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October 10, 1990
Your article about Cal State Northridge trustees siding with students and faculty who object to Carl's Jr. because its founder supports the anti-abortion movement begs for comment, especially when a student phrases the issue as a question of good business and bad morals. CSUN students who equate Carl Karcher's anti-abortion stand with bad morals should rethink their position. Since when can espousing the survival rights of innocent, unborn babies be considered bad morals? Yet these CSUN students were successful in getting CSUN's trustees to reverse their decision to buy a Carl's Jr. franchise for the campus, which would have earned a yearly profit of $50,000.
April 28, 2014 | By Bruce Ackerman
"The arc of the moral universe is long, but it bends toward justice," the Rev. Martin Luther King Jr. assured his followers. But was he right? The arc of American history, at least, has a different shape. During the 19th century, a high point for justice was reached after the Civil War, with Reconstruction Republicans guaranteeing equal protection and voting rights for blacks in the 14th and 15th amendments. But these brave words did not prevent a tragic retreat, from the Gilded Age beginning in the 1880s through the Roaring '20s.
February 25, 2001
Re "Religion at School," Ventura County letters, Feb. 11. Letter writer Catherine Antolino Mervyn wants "religion and therefore morals" taught in public schools, but whose morals? Just hers, or do we teach everyone's--every religion, every denomination, every philosophy and of every era? There are some of us who remember about a time when slavery was considered moral. There are religious people who still believe that it is moral to settle religious disagreements with war. Mervyn, it seems, believes that there is only one set of morals, but the facts would seem to indicate otherwise.
April 24, 2014 | By Robert Abele
A resourcefully stylish indie sci-fi entry from Britain, "The Machine" drapes sleek visuals over an artificial intelligence tale set in a top-secret British government facility where robots are being developed to fight a cold war with China. Empathic computer genius Vincent (Toby Stephens) has more on his mind, however, than creating a weapon-strength, self-aware being for his military boss (Denis Lawson). Vincent imagines a revolutionary future in which the brain-damaged (be they wounded soldiers or his medically afflicted daughter)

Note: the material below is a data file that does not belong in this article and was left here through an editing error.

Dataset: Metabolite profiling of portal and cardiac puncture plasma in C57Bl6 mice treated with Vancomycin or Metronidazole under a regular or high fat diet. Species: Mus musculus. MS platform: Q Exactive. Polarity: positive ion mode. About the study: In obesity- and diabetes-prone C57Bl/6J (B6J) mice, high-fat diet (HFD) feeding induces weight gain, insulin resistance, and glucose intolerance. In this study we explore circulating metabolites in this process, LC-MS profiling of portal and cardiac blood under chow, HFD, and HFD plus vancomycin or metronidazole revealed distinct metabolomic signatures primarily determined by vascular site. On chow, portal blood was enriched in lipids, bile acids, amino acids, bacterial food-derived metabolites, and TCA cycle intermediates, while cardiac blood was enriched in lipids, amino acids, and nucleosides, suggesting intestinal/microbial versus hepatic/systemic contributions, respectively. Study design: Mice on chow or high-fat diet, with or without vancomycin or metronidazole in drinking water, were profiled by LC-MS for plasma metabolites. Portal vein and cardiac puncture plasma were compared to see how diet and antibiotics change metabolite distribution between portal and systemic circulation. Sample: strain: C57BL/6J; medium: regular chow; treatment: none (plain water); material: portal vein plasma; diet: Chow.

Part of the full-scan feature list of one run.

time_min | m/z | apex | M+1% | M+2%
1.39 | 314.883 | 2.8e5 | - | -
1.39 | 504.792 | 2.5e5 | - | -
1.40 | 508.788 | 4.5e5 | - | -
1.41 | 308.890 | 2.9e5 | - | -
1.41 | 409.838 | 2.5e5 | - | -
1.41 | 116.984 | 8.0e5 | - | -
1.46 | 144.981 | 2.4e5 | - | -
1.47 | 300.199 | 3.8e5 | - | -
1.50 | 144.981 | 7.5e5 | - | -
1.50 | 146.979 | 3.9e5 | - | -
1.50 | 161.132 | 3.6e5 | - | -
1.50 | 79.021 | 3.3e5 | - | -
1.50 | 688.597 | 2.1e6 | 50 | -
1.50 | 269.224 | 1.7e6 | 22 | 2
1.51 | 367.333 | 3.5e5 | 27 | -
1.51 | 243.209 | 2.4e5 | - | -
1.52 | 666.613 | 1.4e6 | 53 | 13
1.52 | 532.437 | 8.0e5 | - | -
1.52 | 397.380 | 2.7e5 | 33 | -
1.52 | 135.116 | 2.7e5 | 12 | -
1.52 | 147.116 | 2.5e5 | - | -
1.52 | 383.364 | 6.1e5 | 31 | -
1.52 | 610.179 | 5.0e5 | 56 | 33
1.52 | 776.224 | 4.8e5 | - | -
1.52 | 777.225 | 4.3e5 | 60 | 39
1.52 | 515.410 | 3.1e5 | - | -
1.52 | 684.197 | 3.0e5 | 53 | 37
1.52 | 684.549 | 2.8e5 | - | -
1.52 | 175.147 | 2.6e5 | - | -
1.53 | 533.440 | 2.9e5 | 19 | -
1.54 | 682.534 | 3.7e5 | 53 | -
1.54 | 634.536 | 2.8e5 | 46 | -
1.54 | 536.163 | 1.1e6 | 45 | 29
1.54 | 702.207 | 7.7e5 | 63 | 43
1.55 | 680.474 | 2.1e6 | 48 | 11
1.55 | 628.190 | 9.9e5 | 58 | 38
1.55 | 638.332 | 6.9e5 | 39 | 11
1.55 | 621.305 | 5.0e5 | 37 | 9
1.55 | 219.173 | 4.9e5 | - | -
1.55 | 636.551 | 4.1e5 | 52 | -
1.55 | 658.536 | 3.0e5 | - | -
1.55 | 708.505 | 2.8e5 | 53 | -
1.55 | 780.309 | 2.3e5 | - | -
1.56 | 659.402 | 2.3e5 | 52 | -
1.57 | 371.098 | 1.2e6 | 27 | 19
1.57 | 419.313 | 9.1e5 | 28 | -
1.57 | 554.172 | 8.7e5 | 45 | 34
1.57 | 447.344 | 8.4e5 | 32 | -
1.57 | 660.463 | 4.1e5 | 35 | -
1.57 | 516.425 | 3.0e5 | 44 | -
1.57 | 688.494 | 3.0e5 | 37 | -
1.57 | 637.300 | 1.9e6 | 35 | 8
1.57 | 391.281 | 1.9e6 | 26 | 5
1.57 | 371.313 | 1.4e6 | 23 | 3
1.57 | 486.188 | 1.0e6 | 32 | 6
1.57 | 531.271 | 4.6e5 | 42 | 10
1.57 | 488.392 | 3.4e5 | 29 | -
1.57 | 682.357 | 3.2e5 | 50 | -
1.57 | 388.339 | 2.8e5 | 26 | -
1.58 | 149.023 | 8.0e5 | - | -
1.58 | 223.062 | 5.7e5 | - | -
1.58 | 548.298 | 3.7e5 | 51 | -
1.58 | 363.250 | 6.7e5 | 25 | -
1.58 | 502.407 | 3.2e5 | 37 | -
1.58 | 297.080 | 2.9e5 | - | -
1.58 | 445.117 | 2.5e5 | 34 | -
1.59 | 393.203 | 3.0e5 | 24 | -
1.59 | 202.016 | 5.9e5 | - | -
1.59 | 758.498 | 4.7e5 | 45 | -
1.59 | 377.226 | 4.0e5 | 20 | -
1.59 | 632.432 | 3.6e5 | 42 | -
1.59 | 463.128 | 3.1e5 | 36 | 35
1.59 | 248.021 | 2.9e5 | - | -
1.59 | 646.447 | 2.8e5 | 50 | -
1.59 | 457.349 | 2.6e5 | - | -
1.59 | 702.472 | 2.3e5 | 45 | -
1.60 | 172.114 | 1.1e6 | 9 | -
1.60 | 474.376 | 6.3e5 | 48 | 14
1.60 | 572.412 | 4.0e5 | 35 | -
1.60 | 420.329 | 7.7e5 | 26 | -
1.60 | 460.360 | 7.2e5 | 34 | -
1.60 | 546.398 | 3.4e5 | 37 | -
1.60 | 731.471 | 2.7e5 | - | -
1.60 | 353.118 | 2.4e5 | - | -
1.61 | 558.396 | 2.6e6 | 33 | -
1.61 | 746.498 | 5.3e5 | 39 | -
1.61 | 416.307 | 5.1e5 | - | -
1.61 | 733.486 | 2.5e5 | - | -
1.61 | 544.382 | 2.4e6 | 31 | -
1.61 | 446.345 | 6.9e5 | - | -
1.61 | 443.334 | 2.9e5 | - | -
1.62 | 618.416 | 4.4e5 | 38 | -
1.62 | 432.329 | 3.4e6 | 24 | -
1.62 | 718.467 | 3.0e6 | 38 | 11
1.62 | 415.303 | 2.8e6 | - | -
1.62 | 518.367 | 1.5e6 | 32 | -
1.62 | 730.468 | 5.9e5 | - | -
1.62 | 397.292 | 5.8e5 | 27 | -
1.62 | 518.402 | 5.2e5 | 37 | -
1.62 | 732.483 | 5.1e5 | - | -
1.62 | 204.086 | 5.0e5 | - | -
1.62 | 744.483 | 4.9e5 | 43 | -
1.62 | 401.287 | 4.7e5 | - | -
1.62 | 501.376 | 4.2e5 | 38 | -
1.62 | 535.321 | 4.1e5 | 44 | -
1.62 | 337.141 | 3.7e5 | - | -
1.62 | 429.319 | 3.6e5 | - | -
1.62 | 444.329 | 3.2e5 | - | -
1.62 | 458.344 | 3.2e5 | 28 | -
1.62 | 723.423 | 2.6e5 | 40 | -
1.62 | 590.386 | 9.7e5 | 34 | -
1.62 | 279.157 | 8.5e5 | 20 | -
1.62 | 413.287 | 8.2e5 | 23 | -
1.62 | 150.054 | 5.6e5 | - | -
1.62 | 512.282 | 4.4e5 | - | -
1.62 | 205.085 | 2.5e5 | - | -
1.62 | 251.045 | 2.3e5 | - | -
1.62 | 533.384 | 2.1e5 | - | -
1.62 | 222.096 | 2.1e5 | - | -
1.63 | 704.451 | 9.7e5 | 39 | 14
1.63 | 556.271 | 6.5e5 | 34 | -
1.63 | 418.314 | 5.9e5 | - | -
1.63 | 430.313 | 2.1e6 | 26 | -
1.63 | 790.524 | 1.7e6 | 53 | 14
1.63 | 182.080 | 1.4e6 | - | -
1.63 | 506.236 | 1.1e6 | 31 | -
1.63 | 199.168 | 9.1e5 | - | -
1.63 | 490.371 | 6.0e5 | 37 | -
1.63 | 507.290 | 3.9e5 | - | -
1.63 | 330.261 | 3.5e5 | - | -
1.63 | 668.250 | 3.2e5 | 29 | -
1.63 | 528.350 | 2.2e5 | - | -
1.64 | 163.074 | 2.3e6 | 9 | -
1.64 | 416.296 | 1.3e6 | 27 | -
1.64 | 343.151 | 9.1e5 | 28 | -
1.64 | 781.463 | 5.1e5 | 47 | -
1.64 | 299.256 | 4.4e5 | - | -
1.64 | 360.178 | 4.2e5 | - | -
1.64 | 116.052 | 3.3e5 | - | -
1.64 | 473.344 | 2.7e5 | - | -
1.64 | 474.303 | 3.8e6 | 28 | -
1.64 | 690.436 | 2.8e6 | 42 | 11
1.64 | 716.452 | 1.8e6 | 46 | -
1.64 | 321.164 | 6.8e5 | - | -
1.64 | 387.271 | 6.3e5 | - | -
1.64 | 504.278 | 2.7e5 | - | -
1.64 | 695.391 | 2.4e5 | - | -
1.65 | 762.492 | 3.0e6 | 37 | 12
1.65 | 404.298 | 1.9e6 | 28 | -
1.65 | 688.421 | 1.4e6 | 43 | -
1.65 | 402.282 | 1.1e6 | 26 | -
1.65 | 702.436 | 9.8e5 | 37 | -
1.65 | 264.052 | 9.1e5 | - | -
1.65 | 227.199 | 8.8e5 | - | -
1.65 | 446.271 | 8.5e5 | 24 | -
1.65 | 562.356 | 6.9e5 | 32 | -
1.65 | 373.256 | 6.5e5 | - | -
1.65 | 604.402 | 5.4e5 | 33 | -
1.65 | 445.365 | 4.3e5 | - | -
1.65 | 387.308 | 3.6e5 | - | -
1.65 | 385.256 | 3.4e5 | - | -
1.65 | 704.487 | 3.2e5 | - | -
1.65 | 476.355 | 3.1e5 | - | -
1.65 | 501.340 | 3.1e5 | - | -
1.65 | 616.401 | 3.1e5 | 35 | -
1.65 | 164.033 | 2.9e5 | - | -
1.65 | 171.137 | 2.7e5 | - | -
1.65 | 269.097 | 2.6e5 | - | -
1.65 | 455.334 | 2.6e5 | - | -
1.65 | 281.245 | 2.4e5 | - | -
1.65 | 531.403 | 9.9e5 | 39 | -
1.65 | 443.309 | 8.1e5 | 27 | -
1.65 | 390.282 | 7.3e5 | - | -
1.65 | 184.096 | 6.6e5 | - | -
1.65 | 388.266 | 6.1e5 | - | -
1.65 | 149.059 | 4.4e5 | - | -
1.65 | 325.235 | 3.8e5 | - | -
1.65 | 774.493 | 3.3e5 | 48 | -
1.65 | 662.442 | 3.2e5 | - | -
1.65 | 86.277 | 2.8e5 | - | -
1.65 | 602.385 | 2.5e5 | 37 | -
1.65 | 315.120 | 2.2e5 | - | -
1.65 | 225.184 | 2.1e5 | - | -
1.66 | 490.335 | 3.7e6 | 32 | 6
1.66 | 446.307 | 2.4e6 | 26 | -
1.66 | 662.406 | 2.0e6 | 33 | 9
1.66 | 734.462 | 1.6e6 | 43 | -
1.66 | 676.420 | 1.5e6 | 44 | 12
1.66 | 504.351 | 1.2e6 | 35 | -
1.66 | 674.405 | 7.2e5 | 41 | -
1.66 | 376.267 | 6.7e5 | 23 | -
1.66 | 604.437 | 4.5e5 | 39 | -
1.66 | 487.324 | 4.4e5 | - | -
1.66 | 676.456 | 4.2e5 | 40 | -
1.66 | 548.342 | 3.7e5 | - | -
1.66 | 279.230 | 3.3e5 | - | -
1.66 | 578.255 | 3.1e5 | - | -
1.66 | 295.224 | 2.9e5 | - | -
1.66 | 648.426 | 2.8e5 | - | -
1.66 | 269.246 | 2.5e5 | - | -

November 25, 1994
I have a response to your Nov. 12 editorial, "Working With All Creeds," about the recall of fundamentalist Vista school board members. Forty-five years ago when I was a teen-ager, my church taught me sex belonged within the protective boundary of marriage. My high school taught me sex outside marriage brought social stigma, unwanted pregnancy and disease. "Church and state" were in agreement and no one's creed was offended. Was there a "narrow ideological agenda" in my classroom? Was the school board divided over condom distribution, abortion referrals and such?
July 13, 2009 | Larry B. Stammer
In the midst of a global recession, religious leaders are looking beyond the recent regulatory fixes and bailouts aimed at repairing an ailing financial system. They are questioning the underlying assumptions of a market economy that they say has lost its moral bearings. Last week, Pope Benedict XVI issued an encyclical, a papal pronouncement, that decries the divide between rich and poor.
July 16, 1988
Except for a few bits of softness, Steigerwald is due great praise for saying the truth about how we deal with substance abuse problems. As one who has been in the program trenches, I feel that legalization would be a catastrophe--as opposed to decriminalization of certain aspects. Perhaps one day we'll realize that our definitions and approaches are a great part of why things get worse. PAUL H. LOGAN MD Los Angeles
June 19, 1997
"Conscientious Objector" (June 8) appears well-intentioned, but the quiz had very poorly designed questions. One pitted duty to children against duty to government, in the guise of "temptation to cheat." Another had survival in conflict with fairness, again in the guise of "cheating." Duty, fairness, survival and truth are all vital ethical principles. They need to be clearly presented and a balance found between them, not lumped together. Ethics can keep us sane--when we are clear on the values at stake.
July 6, 1996
I appreciate the June 25 article that included me. However, the public was deceived when the article portrayed me as a teenager with no moral values. "Summer Job Blues" failed to include the vital information that would have eliminated any misconceptions. When asked about recent interviews, I shared my experience about the survey at Linens 'n Things. One of the questions asked if I would report a relative who was stealing. My response was no, but only because I was not given room to explain myself.
November 2, 1990
According to the recent article in the Los Angeles Times about Michael Josephson and his Institute for the Advancement of Ethics, Josephson sees a very bleak future due to the lack of morals young people have today ("Did We Rear a Bunch of Moral Mutants?" Oct. 11). I am within the age group targeted by Josephson. I consider myself to have very high morals. Although I cannot dispute Josephson's statistics, I will argue with where he places the blame. To put the blame on parents, teachers and employers isn't fair.